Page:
Facilitating educational access for children with learning disabilities: The implementation of inclusive education in South Africa

Master Thesis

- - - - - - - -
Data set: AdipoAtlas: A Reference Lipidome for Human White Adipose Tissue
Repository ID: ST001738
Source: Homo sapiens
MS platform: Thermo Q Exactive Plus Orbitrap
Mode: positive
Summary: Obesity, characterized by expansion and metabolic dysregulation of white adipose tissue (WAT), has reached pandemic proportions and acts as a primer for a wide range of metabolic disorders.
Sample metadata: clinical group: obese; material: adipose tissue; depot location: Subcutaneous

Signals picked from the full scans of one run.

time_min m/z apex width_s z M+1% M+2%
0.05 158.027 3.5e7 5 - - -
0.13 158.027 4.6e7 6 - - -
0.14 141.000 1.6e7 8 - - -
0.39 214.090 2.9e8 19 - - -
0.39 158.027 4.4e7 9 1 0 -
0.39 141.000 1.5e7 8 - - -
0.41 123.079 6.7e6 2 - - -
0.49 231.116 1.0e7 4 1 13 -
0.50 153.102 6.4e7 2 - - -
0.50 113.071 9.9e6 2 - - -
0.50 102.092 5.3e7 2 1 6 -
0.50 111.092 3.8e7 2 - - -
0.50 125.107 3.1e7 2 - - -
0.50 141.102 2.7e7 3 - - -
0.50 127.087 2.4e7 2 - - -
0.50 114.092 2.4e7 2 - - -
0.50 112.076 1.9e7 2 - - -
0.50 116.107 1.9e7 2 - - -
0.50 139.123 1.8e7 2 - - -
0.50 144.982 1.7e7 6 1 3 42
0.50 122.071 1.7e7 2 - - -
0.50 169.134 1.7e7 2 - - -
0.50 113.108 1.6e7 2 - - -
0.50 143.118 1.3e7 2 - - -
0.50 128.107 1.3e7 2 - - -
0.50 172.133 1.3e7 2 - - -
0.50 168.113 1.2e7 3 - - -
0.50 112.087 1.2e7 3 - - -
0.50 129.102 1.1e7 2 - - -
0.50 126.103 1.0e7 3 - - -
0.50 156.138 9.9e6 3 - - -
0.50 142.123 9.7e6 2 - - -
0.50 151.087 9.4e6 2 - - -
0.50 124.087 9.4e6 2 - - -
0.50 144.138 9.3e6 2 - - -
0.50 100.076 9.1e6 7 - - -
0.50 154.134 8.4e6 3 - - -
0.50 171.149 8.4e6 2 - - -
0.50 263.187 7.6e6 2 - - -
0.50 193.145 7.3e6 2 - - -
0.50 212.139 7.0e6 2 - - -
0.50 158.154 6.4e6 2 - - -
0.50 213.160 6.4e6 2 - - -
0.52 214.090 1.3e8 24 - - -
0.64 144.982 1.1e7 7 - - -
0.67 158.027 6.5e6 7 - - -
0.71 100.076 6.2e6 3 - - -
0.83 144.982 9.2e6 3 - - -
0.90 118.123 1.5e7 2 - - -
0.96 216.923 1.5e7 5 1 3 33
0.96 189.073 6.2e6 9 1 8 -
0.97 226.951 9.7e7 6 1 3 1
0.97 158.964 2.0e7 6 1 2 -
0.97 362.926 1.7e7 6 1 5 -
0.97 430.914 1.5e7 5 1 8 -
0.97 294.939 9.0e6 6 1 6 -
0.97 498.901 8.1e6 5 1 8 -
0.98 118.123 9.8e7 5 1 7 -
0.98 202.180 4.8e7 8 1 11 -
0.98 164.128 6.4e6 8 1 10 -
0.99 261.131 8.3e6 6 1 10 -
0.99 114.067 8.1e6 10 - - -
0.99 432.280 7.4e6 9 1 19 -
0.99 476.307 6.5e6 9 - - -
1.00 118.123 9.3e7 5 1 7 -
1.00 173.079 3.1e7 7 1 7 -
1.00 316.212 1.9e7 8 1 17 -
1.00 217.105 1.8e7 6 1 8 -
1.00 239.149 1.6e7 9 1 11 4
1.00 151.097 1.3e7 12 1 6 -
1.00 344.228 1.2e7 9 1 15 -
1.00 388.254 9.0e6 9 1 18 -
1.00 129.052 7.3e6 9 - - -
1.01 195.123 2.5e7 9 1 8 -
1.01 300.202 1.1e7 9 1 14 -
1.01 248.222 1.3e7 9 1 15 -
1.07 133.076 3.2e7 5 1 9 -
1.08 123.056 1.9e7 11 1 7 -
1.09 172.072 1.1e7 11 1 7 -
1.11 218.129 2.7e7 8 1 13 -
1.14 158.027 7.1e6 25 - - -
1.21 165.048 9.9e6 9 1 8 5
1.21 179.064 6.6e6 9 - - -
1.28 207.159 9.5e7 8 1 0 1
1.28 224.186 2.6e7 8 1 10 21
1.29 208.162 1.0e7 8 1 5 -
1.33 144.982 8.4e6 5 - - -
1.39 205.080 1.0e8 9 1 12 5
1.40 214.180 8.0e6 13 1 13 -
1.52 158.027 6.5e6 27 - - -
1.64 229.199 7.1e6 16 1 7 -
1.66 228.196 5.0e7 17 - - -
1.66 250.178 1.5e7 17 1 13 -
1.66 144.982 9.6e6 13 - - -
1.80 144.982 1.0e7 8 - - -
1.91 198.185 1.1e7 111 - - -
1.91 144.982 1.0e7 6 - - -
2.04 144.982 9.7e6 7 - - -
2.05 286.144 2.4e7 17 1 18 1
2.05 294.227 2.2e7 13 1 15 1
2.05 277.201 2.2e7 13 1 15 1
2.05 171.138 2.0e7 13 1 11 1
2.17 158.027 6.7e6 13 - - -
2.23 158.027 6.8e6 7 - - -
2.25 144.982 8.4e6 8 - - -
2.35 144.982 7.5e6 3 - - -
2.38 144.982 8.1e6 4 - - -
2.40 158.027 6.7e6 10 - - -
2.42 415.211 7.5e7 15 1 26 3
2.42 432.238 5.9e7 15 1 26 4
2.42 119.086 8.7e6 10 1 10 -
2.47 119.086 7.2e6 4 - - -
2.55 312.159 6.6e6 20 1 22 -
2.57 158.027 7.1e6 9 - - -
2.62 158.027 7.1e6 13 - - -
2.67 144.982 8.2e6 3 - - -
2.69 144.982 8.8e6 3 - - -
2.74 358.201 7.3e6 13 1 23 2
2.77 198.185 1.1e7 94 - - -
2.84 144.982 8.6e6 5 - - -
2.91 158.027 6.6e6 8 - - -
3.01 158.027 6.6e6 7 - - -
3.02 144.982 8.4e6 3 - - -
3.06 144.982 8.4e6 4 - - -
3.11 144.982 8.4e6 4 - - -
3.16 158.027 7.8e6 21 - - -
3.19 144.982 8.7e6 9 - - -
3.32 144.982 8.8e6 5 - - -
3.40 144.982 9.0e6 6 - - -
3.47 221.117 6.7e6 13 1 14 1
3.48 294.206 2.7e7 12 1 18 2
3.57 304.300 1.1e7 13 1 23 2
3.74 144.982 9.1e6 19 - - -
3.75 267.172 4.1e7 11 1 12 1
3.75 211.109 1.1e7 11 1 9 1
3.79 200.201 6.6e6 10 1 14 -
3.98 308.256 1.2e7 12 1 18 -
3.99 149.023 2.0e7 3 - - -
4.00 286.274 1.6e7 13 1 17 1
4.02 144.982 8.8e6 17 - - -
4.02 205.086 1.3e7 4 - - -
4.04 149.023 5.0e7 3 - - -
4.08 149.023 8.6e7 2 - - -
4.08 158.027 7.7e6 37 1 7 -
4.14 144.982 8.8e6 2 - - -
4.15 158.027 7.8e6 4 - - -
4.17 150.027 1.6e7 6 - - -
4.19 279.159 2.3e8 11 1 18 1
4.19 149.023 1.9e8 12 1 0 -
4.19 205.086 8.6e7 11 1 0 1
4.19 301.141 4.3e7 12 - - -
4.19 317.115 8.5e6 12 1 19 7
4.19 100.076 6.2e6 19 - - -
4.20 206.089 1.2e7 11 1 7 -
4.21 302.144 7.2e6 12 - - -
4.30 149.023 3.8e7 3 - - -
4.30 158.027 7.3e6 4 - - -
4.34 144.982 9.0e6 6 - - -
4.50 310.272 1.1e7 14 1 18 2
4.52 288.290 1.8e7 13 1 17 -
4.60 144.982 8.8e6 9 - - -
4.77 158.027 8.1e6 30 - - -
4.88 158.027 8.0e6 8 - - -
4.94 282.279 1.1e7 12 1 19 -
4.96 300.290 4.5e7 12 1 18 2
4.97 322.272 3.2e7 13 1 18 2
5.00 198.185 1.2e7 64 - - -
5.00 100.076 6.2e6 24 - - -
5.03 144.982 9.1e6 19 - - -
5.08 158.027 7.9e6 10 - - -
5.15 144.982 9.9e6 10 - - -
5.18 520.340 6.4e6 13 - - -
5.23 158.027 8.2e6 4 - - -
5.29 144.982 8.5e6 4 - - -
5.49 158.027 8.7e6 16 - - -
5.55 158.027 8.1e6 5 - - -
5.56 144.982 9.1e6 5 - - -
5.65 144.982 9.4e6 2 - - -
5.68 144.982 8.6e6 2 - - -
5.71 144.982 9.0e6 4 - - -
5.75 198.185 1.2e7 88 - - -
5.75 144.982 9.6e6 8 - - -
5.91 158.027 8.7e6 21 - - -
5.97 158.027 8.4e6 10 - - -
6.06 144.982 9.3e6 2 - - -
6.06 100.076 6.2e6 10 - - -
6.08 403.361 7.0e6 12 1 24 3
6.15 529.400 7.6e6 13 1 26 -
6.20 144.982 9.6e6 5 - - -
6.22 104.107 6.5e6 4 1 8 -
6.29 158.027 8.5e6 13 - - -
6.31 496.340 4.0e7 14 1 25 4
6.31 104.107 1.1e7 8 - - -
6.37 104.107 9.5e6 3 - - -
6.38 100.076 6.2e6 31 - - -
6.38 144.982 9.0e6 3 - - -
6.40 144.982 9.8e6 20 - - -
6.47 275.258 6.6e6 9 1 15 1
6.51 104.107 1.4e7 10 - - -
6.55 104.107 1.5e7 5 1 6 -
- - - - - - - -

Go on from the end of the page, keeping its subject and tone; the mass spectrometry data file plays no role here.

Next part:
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Children with disabilities have long experienced barriers to equal education due to discrimination. When the United Nations declared education a fundamental human right for every child in 1948, UNESCO-led conferences began to endorse campaigns worldwide that encouraged governments to reform their segregated education systems and promote the inclusion of children with disabilities in formal and mainstream schools. Following the demise of apartheid in 1994, the newly elected democratic government declared education a fundamental human right of all South Africans. The Department of Education adopted an inclusive education approach that intended to dismantle the segregated education system that historically discriminated against children with disabilities. The department introduced the Education White Paper 6 in 2001 to establish an inclusive system that would accommodate children with diverse learning needs in ordinary classrooms. However, children with disabilities are still subjected to exclusion from ordinary schools, while thousands more are out of school. This is especially true for children with learning disabilities because they are considered ‘stupid' and uneducable. This study sought to examine the extent to which the implementation of policy on inclusive education, namely Education White Paper 6, has facilitated access to mainstream schooling for children with learning disabilities. The study was based on collecting data from a sample of full-service public and independent schools as well as special schools in Gauteng. The study found that the implementation of inclusive education can claim certain achievements such as the adoption of alternative learning programmes in schools to accommodate diverse learners, the development of good inter-relations between pupils with learning disabilities and their non-disabled peers in schools, and the establishment of well-functioning and supportive District- Based Support Teams in some school districts. However, some factors hinder the successful inclusion of children with learning disabilities in ordinary schools, which include a lack of teachers and government officials sufficiently trained in special and inclusive education, as well as large class sizes due to schools not having enough classrooms. Negative attitudes and cultural denialism towards children with learning disabilities as well as financial constraints were also found to be factors that prevent these children from attending school like their non-disabled peers. Other factors that continue to impede access to equal education for children with disabilities are misdiagnosis and incorrect placement in special schools when they are actually candidates for ordinary schools, as well as the lack of sufficient national information campaigns to educate the public about inclusive education. The study found that although there have been efforts to implement inclusive education in ordinary schools and admit children with learning disabilities, progress remains slow due to several school-level and cultural barriers.